more likely to develop the skills and attitudes to take on new responsibilities.
Here are some ideas to help you empower your teen to contribute.
Ask your teen to teach you something new. It could be something being learned in
school, something related to technology or sports, or a video game that your teen
loves. (Then you can play it together.)
Use home projects as learning projects. Whether you’re planning a family reunion,
doing home repair projects, or just catching up on chores, have your teen help and
learn. (Knowing how to do laundry will be really helpful after leaving home!)
Follow your teen’s lead. Teens often are the ones who recognize problems and
want to take action. If teens raise issues or concerns, encourage them to dig
deeper, learn more, and suggest ways your family can respond.
Asset # 37 – Personal Power
41% of students fee they have control over “things that happen to me”.
Nurturing the Mind, Body, and Spirit
According to research, families who focus on nurturing the mind, body, and spirit
raise kids who are less likely to engage in high-risk behaviors, and are more likely
to grow up thriving.
Mind - Abstract thinking becomes more common with older teenagers. They’ll gravitate
more to the “gray” areas between the “black-and-white” issues of their early years.
They’ll also change their mind about the “grays” to suit their goals and wishes.
Body - If your child is not athletic, help her find a sport or physical activity she enjoys.
At this age, kids who don’t excel athletically are tempted to avoid all physical activity.
Modeling and talking about the importance of exercise can make an impact long term.
Spirit - Regularly engage your older children in discussion about spiritual topics, but
don’t force the issue. Be open to different interpretations of your faith tradition or your
child’s interest in a tradition other than your own. Ask questions to clarify, and don’t
judge what he or she says.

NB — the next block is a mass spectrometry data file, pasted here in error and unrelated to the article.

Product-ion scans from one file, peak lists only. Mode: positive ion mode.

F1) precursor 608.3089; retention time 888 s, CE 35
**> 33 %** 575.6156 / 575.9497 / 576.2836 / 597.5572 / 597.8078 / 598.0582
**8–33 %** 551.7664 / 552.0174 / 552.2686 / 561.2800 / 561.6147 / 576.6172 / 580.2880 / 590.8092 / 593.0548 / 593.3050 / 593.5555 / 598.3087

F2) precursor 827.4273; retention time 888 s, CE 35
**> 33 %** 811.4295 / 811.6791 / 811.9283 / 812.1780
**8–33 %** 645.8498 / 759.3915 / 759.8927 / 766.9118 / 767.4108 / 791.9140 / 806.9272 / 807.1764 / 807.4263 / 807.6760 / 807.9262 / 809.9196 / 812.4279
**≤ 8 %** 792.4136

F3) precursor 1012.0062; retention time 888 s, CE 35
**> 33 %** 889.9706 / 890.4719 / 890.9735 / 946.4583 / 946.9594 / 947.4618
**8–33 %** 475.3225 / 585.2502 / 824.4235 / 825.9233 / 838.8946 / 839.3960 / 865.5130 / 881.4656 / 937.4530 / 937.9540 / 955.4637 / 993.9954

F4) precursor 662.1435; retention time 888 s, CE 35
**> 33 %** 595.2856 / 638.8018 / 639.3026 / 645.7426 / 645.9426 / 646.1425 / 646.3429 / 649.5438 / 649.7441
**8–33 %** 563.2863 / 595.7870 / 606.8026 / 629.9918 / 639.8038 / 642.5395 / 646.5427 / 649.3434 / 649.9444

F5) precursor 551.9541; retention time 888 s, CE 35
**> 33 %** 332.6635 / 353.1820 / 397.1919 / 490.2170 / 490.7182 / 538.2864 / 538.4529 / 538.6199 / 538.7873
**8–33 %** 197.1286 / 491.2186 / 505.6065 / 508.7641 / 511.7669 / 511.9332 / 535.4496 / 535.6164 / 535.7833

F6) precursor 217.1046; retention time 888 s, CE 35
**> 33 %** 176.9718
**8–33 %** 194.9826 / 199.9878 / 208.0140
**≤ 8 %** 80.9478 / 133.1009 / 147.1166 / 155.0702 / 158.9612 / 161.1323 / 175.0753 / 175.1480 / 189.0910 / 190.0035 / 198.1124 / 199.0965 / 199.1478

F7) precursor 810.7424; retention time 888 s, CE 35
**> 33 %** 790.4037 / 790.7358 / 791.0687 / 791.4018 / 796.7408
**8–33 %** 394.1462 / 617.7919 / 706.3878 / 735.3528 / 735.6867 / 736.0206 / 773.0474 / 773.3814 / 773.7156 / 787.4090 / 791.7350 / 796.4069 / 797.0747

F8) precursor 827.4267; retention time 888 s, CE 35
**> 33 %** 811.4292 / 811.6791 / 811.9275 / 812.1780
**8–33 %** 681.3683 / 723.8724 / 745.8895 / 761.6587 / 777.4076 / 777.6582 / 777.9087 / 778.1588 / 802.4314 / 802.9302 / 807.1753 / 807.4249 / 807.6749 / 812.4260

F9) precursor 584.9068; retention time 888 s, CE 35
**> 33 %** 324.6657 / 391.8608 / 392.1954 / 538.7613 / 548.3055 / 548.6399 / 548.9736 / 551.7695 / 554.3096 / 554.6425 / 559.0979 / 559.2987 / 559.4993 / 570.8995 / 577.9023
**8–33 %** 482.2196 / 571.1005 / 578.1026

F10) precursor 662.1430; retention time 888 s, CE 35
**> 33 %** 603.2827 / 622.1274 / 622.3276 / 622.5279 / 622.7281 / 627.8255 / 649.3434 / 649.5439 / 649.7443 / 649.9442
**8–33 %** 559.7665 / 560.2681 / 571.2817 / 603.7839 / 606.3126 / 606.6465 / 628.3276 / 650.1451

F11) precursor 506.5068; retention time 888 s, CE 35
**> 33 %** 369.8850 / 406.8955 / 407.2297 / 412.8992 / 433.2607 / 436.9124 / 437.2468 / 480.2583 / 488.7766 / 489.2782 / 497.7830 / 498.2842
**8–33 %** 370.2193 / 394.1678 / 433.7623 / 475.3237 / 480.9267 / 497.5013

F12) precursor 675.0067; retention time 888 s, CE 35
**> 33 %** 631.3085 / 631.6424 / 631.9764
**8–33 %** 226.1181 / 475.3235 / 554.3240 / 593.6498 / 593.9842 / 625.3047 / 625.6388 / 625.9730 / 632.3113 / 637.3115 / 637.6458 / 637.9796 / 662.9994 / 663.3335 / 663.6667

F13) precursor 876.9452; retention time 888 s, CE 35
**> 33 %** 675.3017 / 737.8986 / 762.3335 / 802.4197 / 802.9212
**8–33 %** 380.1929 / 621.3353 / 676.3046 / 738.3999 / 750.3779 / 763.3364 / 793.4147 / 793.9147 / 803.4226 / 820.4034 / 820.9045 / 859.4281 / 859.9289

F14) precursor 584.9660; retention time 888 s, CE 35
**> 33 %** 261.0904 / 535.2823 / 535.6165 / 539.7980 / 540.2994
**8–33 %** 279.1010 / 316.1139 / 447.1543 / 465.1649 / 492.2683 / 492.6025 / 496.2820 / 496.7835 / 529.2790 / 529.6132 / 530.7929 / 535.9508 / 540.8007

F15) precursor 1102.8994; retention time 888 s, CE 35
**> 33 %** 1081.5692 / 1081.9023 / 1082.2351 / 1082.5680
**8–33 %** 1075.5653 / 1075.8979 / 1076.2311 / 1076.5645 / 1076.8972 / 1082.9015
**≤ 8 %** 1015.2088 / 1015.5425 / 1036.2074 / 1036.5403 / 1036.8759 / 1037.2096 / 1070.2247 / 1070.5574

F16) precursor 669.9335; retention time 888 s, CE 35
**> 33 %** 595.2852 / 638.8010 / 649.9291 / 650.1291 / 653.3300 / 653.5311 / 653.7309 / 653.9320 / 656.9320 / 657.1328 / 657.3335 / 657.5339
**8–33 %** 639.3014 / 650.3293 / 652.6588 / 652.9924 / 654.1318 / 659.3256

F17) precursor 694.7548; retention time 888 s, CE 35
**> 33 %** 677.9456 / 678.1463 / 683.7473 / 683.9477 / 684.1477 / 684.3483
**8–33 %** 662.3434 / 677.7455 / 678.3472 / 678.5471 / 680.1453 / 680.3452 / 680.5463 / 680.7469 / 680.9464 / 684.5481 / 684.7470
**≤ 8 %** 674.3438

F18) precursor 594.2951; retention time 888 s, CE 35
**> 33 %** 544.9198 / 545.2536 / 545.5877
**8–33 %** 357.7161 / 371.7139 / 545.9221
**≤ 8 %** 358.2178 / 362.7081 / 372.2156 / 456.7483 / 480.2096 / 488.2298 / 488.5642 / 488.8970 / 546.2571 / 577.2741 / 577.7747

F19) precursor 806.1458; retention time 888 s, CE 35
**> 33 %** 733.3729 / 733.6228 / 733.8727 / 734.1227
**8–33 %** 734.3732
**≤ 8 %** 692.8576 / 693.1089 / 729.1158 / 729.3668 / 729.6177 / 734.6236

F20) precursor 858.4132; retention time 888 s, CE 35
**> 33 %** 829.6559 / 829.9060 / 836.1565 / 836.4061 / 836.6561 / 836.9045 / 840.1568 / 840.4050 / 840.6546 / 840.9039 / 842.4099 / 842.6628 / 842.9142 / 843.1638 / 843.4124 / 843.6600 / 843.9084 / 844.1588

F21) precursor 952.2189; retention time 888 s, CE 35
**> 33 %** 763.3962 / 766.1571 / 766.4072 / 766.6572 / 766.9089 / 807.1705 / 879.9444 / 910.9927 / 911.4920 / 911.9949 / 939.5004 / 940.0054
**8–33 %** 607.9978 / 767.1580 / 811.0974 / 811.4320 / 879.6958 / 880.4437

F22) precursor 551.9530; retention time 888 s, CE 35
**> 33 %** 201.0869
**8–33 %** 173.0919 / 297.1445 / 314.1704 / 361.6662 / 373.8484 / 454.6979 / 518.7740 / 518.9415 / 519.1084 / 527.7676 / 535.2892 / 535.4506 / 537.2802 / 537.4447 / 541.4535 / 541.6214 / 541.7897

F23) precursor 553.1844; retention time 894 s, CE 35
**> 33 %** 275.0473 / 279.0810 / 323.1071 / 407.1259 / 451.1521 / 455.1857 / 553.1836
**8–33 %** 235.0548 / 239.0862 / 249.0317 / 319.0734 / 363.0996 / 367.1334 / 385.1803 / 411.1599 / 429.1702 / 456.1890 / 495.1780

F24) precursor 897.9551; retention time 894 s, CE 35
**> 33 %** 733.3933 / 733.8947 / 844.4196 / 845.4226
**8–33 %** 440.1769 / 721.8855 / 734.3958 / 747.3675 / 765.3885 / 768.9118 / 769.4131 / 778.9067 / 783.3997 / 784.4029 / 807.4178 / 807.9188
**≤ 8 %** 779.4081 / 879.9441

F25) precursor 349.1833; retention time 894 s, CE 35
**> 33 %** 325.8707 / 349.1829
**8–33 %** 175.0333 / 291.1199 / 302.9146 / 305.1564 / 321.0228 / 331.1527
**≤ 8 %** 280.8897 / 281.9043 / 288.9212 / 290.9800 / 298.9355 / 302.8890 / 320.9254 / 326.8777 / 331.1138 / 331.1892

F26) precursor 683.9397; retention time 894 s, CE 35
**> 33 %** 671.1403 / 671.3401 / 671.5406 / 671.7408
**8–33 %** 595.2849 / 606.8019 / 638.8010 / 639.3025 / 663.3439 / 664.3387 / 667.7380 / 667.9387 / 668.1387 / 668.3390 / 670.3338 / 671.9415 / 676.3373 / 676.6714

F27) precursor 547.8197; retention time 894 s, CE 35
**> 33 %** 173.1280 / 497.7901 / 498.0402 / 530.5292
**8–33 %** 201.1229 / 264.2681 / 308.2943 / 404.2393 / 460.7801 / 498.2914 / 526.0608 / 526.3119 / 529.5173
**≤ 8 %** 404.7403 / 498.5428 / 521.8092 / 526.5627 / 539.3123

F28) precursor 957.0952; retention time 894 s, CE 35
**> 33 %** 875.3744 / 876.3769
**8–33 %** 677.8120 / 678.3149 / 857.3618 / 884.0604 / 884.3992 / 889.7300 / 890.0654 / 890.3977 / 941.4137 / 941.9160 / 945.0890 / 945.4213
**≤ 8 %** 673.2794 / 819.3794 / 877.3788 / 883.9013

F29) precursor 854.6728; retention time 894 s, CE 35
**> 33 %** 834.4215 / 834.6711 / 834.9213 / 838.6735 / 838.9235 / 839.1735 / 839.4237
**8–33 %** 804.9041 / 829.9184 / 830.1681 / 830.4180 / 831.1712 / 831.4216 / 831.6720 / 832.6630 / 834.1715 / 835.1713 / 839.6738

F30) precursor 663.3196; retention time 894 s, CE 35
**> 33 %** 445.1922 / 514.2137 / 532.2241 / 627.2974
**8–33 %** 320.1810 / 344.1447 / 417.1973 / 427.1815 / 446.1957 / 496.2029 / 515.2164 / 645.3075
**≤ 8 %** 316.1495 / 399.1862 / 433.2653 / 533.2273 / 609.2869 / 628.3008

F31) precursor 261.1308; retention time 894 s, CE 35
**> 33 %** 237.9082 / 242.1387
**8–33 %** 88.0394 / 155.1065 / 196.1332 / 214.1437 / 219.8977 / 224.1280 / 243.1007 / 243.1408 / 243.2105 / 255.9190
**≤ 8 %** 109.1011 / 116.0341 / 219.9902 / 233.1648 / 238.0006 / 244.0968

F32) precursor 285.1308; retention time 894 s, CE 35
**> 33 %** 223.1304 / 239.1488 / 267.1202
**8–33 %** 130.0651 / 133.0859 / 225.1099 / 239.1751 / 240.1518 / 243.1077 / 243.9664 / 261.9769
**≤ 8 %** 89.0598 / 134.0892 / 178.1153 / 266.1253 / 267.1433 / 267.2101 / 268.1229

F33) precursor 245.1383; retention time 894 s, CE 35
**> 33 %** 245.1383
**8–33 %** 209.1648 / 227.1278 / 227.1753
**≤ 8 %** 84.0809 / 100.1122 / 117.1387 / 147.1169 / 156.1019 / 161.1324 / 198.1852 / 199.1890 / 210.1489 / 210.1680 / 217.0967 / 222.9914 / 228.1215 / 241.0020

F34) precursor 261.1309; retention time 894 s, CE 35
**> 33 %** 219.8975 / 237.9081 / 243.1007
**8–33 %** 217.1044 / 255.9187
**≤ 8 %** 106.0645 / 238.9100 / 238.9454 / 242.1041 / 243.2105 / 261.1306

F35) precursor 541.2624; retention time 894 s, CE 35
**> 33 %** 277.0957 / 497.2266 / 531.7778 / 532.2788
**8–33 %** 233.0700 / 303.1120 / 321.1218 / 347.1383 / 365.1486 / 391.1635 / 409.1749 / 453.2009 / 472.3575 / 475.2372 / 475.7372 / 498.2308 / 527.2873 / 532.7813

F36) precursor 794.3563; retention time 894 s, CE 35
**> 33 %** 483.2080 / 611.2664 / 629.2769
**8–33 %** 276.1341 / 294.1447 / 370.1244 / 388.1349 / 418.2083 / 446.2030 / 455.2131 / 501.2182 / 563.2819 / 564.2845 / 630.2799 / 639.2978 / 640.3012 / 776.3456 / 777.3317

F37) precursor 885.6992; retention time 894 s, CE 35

Asset # 35 – Resistance skills
43% of students can resist negative peer pressure
and dangerous situations.
• Give your child choices and appropriate independence. Helping children
see that they have power in their own lives and can influence others helps
them be aware of and internalize their own values.
• Learn from your children. Your relationship with your child is a two-way
street. They learn from you; you learn from them. Be open to what they
have to teach you. In the process, they will be open to what you have to
teach them.
• Cultivate skills to put values into practice. In order to internalize values,
teens skills to help her or him be confident in standing up for what they
believe and to take actions based on their values. Building assertiveness
and resistance skills, as well as skills of empathy, caring, and compassion,
all help to reinforce positive values by putting them into action.
Asset # 38 Self – esteem
51% of students report having a high self – esteem.
The best way to build a realistic idea of self-worth is to praise
your teens based on what they’ve accomplished.
• Praise the effort more than the ability. Encouragement is
better than praise.
• Make praise specific.
• Praise has to be sincere.
• Praise should be intermittent, not overdone.
Resources used for this document
that you have to see.
• http://www.parentfurther.com/
• http://www.search-institute.org/content/40developmental-assets-adolescents-ages-12-18
• http://www.abovetheinfluence.com/
• Developmental Assets: A Profile of Your Youth
Executive Summary
Kenosha County Schools – April 2010